As head of the FBI, Hoover kept a long list of enemies, so The Untouchables was certainly in good company. Hoover was particularly upset at how Ness, an agent of the Department of Treasury, was depicted on television as having cracked cases which were the work of the FBI in real life. In particular, the second episode, "Ma Barker and Her Boys," shows Ness taking down Ma Barker. The FBI took her down in the real world, not Ness. Hoover convinced the producers to add a disclaimer on future reruns of the episode declaring that Ma Barker's end was brought about by the FBI.

Image: AP Photo / Byron Rollins


Ayn Rand wrote an essay defending the show

Objectivist icon and Atlas Shrugged author Ayn Rand stood up for the TV show, penning a think piece titled "The New Enemies of 'The Untouchables'". She cited the program's unflinching moral purpose, which is her philosophy in an nutshell.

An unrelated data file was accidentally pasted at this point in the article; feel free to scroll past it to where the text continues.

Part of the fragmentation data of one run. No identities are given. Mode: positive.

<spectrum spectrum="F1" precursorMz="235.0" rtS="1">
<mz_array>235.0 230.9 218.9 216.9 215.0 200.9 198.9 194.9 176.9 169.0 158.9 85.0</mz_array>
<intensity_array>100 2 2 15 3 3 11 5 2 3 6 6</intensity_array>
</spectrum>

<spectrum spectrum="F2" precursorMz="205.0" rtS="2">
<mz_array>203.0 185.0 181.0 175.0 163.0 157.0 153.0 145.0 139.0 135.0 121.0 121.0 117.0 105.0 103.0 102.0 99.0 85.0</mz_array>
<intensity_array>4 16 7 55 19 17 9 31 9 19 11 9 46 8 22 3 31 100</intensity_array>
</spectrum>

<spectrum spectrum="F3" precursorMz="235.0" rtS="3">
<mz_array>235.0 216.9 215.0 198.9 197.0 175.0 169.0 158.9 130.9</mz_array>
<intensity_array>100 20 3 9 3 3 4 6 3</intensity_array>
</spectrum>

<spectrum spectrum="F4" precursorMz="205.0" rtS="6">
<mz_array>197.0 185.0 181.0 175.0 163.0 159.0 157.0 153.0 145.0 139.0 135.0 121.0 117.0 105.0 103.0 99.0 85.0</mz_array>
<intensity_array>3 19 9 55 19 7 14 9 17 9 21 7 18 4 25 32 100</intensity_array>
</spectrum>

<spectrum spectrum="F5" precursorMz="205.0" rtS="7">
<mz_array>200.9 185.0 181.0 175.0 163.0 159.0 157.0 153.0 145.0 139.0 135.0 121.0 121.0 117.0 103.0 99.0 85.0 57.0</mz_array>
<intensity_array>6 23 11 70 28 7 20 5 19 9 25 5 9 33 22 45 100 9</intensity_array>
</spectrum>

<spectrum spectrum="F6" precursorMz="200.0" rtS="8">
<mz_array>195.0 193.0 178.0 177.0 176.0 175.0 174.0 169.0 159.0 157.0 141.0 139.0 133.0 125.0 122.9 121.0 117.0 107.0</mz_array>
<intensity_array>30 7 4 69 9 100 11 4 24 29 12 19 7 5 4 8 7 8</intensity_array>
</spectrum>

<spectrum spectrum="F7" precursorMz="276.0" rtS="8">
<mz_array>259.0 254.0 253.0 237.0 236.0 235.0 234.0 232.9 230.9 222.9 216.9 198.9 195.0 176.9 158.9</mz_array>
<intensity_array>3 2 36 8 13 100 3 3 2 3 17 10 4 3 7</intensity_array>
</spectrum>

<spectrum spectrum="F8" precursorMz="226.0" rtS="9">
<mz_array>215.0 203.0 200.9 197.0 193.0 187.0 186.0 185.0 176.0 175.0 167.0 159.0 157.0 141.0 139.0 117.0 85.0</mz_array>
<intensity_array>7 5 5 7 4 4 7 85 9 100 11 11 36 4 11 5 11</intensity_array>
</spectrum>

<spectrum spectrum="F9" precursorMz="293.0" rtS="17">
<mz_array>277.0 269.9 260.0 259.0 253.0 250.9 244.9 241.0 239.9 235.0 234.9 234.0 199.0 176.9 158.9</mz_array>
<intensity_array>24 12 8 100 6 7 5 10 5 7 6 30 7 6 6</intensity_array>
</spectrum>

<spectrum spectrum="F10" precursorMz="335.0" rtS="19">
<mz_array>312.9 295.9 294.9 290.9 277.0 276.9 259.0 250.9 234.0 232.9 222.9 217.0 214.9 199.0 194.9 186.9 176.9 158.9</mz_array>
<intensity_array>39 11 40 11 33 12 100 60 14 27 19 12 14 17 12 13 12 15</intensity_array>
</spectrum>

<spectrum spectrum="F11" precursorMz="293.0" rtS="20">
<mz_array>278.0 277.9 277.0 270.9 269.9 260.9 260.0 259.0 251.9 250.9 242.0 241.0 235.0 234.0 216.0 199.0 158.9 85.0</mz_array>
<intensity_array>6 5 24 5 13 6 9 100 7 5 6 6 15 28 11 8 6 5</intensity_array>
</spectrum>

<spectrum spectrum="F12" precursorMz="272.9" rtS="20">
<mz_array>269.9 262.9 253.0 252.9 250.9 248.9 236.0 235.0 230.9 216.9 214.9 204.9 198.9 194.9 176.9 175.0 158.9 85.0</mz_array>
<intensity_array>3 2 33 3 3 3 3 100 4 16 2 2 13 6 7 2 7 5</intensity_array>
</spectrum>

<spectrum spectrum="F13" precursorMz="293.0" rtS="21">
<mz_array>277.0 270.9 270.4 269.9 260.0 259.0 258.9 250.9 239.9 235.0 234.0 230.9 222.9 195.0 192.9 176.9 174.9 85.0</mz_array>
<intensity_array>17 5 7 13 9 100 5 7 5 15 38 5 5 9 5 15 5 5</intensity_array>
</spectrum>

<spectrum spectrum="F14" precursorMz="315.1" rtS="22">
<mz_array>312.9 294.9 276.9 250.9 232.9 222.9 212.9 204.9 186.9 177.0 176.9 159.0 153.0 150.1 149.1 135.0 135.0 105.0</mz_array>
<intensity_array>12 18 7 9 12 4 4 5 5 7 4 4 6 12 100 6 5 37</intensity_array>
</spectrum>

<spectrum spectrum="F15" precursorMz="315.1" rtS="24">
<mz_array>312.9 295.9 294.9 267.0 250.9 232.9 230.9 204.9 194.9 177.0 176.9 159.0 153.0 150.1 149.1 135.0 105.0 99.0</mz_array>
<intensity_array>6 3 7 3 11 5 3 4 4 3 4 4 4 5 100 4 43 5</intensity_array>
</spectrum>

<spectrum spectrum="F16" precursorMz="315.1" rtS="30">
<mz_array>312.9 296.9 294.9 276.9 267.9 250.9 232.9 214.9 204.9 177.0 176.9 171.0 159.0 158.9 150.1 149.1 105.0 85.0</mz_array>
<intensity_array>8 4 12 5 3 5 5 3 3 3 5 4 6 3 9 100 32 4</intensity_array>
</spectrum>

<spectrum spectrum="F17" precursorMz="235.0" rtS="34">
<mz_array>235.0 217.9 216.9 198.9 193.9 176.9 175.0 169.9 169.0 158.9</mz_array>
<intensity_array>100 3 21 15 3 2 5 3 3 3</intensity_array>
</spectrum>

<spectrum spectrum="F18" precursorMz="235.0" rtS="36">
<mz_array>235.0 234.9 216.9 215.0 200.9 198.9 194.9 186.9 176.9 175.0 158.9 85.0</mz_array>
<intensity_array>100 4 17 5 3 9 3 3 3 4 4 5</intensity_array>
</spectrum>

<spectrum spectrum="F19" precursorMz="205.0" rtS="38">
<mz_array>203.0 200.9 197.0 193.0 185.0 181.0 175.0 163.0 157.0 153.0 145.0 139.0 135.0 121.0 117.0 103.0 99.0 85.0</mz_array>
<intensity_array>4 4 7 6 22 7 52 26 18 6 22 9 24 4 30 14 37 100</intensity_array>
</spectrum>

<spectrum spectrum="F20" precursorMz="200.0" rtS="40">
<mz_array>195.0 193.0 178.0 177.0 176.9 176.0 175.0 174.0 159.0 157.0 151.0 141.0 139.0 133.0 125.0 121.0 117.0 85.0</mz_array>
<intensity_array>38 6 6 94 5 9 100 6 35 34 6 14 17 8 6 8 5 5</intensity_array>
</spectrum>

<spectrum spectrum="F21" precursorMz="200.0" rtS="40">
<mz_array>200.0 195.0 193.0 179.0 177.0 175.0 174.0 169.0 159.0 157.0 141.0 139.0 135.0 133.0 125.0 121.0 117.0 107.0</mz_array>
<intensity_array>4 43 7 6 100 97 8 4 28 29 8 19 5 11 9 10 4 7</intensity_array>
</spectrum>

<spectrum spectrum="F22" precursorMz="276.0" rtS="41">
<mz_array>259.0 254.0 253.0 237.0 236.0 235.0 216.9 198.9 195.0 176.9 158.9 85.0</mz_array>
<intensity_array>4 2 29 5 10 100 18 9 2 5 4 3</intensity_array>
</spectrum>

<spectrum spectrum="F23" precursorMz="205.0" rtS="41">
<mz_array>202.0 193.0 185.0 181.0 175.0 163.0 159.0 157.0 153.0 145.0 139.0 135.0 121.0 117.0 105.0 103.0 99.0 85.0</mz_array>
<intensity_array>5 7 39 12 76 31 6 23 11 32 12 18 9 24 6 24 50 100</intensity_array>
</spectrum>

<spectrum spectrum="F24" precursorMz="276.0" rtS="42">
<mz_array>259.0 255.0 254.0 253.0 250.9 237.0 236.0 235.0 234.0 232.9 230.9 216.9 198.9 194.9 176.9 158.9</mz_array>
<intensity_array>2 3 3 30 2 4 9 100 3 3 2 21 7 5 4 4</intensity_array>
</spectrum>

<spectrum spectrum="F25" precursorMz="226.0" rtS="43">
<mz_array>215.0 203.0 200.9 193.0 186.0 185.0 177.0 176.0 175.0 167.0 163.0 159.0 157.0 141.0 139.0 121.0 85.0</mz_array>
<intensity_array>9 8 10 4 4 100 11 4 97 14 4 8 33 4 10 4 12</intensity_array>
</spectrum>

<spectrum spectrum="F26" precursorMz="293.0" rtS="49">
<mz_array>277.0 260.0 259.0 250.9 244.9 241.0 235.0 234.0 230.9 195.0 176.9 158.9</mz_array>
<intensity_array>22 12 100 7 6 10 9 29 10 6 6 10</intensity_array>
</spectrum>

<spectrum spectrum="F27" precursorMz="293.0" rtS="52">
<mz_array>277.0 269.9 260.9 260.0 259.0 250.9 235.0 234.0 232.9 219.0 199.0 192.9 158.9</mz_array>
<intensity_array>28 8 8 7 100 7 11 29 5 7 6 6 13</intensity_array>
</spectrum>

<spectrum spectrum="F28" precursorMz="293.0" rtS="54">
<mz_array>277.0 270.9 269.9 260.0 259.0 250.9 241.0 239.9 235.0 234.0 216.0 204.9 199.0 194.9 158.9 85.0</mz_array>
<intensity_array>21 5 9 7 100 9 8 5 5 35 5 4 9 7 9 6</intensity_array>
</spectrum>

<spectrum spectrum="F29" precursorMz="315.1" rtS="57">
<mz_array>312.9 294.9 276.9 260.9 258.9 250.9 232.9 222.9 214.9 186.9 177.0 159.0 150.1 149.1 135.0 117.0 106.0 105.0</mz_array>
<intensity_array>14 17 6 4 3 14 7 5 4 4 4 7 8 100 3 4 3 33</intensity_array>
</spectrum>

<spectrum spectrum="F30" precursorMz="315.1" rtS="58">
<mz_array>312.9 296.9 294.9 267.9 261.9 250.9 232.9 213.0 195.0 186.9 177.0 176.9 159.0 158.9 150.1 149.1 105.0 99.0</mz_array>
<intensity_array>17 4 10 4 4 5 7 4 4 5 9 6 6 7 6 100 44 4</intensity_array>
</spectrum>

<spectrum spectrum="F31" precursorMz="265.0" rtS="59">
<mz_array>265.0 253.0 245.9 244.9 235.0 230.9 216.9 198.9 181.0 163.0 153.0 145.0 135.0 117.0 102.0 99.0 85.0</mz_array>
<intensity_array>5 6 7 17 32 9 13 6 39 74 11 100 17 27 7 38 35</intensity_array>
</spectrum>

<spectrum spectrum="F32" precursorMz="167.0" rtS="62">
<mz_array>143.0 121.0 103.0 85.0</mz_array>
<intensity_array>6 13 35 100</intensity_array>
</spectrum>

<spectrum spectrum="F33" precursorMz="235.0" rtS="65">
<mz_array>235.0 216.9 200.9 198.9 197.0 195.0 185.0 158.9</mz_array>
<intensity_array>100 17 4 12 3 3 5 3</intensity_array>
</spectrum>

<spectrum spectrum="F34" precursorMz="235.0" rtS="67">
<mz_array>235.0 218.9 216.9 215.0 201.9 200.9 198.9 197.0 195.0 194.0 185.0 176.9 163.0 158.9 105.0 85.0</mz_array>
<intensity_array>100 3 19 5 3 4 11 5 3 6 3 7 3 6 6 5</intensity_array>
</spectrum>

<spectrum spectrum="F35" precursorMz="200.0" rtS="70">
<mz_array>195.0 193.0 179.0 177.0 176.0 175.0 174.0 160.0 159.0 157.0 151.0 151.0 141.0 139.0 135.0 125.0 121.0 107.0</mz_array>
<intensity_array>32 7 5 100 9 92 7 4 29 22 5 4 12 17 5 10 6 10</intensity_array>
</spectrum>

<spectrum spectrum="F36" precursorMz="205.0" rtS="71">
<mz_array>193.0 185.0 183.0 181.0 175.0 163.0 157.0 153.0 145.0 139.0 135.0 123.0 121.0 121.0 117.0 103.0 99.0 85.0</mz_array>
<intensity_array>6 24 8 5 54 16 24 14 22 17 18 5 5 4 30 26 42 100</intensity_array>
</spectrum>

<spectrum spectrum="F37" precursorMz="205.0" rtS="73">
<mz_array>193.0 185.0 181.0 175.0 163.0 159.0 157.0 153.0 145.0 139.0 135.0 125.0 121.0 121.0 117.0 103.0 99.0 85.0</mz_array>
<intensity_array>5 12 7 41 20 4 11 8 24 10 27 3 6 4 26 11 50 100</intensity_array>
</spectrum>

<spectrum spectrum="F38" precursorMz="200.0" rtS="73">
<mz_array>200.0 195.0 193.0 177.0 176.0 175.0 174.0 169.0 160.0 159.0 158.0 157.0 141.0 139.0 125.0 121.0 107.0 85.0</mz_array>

Image: Associated Press


Desi Arnaz went to school with Al Capone's son

Albert "Sonny" Capone, Jr., pictured here in the center receiving an autograph from a Chicago Cub, had personal ties to Desi Arnaz, too. One year younger than the Cuban star, Sonny Capone attended St. Patrick Catholic School in Miami Beach, Florida. As some biographies tell it, the two were friends as teenagers.

Image: Associated Press


A Mafia hit man claimed that the mob tried to kill Desi Arnaz over of the show